MANILA: A center aimed at helping former militants reintegrate into the community is being built in the southern Philippines as part of government efforts to sustain peace in one of Southeast Asia’s most conflict-torn regions, officials said on Monday.
Bangsamoro, a region covering predominantly Muslim areas of Mindanao, has undergone a peace process for nearly a decade since the government struck a permanent cease-fire agreement with the Moro Islamic Liberation Front after almost four decades of conflict.
As part of the peace process, the region’s inhabitants voted for greater autonomy in a referendum held in 2019. This followed the months’-long battle in Mindanao’s Marawi City in 2017 between the Philippine army and pro-Daesh militants, including members of the Abu Sayyaf Group.
The threat from ASG has declined since then; the Philippine military said in April that its operations had decreased the risk from militants affiliated with Daesh. As more ASG members surrender to the military, the government in Bangsamoro is aiming to help them rejoin society.
“This facility is part of the commitment we’ve made to the Western Mindanao Command and the local government . . . as we join them in rebuilding the lives of (the former) ASG members,” Naguib Sinarimbo, who heads the department responsible for local governance in Bangsamoro, said in a statement.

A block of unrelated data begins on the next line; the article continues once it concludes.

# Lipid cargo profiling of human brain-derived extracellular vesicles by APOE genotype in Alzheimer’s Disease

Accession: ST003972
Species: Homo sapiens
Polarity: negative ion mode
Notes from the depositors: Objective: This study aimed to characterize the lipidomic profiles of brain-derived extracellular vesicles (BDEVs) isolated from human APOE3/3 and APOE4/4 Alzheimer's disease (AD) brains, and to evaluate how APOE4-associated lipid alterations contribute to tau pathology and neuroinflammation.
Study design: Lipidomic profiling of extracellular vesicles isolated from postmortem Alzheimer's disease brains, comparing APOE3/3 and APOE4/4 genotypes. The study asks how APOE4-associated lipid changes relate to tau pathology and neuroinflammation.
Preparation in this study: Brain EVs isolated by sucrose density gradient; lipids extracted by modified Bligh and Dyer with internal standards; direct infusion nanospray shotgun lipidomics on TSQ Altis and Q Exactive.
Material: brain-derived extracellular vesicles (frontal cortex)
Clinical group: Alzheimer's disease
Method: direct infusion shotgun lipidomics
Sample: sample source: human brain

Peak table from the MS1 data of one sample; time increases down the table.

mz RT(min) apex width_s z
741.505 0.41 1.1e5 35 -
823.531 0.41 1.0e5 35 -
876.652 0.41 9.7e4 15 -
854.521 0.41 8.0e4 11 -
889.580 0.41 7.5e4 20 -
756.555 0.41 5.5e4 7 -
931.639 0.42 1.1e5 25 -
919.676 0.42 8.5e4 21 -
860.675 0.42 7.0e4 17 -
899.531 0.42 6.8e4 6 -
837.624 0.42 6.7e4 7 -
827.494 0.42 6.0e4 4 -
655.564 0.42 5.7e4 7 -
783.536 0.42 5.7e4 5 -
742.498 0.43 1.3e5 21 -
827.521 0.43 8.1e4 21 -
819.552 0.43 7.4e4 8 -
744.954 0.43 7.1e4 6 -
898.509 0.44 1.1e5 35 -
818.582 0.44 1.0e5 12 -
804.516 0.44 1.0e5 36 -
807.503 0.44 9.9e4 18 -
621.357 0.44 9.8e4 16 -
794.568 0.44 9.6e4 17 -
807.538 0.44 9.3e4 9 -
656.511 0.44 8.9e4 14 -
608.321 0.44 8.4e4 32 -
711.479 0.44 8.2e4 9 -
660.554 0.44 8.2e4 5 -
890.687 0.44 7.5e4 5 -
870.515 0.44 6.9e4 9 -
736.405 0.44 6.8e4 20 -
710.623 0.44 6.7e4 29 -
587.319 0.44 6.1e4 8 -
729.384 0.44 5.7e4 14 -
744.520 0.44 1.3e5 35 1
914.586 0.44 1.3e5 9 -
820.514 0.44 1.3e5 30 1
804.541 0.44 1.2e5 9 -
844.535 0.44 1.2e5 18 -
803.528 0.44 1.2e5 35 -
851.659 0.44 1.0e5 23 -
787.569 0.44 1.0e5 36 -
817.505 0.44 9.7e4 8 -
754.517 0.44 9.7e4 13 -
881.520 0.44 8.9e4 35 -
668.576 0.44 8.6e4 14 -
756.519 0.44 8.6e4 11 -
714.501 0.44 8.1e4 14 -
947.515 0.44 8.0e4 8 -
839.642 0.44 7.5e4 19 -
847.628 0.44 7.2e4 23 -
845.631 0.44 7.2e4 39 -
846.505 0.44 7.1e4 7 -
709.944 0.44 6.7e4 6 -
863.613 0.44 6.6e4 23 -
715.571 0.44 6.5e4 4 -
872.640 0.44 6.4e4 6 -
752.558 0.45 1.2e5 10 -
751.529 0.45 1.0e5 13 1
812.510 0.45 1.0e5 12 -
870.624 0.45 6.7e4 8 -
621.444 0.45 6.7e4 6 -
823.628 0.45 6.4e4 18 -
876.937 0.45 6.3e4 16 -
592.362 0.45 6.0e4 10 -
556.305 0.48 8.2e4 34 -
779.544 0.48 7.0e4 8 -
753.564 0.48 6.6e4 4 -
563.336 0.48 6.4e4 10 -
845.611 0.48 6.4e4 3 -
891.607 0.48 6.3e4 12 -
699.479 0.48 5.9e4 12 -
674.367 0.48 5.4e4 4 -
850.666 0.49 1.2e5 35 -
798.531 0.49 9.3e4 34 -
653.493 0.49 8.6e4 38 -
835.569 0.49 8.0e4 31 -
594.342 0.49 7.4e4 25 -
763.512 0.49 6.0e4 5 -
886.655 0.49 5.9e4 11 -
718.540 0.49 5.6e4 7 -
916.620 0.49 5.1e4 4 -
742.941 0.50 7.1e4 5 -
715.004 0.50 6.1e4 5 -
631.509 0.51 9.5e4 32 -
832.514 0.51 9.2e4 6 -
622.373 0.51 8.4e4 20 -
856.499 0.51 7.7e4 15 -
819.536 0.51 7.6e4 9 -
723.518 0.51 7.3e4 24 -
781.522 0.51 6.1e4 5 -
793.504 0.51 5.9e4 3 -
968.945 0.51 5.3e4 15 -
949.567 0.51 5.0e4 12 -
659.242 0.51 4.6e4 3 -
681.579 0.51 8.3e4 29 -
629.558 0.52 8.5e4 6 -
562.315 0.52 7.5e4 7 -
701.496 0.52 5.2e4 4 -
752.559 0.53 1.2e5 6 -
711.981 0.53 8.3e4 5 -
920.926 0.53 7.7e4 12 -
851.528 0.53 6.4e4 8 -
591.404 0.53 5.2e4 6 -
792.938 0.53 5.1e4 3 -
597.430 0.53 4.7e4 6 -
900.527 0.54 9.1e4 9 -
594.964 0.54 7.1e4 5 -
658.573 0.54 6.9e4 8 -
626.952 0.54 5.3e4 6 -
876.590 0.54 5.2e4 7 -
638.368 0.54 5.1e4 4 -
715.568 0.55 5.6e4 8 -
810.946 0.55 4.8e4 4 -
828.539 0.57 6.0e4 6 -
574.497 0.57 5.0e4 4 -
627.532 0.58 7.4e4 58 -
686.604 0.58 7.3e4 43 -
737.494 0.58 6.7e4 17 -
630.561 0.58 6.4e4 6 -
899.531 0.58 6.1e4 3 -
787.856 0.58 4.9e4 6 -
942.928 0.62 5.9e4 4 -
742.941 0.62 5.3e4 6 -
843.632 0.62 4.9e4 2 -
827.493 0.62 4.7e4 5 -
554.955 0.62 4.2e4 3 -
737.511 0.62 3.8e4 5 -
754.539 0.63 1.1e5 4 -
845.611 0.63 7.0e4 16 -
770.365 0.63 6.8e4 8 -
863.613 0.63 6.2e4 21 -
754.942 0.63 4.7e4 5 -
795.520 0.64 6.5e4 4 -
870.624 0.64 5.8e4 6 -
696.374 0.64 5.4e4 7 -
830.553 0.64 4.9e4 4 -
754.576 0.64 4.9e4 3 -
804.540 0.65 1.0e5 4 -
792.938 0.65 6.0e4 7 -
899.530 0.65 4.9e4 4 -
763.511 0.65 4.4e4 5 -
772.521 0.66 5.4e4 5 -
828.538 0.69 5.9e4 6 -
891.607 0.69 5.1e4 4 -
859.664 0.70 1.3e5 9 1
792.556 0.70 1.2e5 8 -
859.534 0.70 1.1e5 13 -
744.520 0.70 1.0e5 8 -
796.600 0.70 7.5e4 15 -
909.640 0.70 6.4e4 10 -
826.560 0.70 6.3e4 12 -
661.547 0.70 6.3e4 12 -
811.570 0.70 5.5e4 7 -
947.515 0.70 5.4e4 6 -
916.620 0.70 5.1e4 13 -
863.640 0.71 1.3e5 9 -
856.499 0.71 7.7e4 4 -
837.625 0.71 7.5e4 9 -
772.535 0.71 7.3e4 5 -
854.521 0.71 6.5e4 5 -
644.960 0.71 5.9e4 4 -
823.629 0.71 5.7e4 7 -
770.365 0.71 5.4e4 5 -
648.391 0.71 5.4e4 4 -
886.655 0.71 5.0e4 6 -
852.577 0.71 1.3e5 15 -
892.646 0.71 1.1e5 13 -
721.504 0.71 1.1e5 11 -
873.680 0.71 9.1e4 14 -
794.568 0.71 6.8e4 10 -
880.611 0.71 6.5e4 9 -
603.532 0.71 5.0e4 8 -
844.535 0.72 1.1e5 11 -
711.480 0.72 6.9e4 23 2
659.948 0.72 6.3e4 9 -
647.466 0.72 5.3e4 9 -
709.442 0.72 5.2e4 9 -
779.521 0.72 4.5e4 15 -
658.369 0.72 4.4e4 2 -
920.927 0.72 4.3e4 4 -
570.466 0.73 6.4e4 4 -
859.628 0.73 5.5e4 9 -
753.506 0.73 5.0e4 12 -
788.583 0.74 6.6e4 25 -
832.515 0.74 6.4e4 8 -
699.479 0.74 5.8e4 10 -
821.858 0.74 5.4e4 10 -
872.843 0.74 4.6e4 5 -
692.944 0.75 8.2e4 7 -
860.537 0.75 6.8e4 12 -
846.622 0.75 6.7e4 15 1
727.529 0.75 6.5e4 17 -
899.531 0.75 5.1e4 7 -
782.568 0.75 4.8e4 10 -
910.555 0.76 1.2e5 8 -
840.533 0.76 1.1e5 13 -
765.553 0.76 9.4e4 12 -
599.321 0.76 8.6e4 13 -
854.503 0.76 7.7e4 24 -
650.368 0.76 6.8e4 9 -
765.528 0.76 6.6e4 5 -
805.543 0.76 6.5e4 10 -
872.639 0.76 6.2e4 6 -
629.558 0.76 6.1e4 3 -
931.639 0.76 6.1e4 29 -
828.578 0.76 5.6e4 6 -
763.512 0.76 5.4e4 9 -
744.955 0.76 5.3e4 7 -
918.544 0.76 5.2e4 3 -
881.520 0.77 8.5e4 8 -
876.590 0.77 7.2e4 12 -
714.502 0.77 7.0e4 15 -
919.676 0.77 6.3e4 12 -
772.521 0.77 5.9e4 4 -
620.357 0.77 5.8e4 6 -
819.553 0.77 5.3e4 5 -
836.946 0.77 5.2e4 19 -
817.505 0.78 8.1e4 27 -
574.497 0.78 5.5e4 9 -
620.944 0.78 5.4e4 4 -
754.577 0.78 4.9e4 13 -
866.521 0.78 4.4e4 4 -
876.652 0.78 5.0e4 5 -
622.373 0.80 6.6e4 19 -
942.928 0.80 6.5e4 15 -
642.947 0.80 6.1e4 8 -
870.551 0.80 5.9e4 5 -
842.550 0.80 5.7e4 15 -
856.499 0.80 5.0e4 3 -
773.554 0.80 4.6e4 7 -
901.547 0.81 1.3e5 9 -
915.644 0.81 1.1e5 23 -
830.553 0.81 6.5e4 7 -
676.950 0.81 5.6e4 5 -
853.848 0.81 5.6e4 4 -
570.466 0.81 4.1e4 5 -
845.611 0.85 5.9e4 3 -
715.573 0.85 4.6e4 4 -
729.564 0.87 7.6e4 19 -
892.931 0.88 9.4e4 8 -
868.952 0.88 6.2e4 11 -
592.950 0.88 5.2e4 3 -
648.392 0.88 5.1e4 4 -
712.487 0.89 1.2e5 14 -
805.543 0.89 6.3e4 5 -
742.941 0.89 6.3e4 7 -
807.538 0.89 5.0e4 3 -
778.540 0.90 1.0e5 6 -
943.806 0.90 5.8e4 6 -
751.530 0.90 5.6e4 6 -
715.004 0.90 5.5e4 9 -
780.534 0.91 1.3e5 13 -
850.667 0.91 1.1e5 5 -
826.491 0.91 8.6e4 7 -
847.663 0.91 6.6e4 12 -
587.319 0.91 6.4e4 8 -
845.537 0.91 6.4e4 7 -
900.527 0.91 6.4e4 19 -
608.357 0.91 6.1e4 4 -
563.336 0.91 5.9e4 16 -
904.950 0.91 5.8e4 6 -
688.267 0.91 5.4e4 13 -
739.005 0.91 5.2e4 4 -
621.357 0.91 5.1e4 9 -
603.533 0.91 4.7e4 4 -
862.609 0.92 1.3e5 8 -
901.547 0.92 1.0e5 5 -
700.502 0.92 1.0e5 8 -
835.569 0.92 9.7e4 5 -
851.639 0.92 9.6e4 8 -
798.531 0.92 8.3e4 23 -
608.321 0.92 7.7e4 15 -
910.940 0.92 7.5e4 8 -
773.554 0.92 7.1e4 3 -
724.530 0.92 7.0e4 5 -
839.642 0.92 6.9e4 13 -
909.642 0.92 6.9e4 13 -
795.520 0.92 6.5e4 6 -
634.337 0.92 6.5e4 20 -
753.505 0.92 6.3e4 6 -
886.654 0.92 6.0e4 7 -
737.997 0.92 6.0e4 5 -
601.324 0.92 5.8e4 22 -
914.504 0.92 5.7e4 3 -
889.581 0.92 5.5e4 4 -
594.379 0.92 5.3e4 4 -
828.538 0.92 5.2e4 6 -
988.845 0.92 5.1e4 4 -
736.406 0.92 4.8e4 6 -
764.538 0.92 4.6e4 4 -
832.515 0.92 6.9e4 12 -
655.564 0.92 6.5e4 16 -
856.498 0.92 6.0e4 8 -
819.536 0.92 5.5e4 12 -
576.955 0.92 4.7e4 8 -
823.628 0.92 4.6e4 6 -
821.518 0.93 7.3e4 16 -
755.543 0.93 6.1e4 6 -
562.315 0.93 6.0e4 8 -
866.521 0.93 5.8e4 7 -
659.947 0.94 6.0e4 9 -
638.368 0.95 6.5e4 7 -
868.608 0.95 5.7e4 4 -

The $469,000 facility will be located in Barangay Langhub in the southwestern Sulu province, which was a stronghold of ASG.
Once it is established, the center will conduct programs to ensure that former militants “will become productive citizens as they return to the community.”
The regional military spokesperson, Col. Alaric Delos Santos, stressed the importance of the center “for the deradicalization of the former ASG members.”
“We all know that inside the ASG, what they were taught was an extremist point of view on Islam. So this time, they will go through the process and get a proper study and understanding of Islam. We will also be able to see their potential to determine the kind of livelihood that should be provided to each of them,” Delos Santos told Arab News.
Since 2017, more than 860 members of the ASG have surrendered to the military in Sulu, according to official data. More than half will join the first batch of programs run at the center, Delos Santos said.
The center, according to security expert Rikard Jalkebro, is essential to sustain peace in Sulu.
“It’s something that has to be done otherwise you can’t really have lasting peace or any kind of sustainable peace situation in Sulu,” Jalkebro told Arab News.
To build trust between former fighters and the local community, Jalkebro said that it was important “to integrate these people into society” by teaching them skills and providing vocational training, adding that these processes take time.
“It’s very difficult, and it’s very easy for them to simply slip back into the old ways.”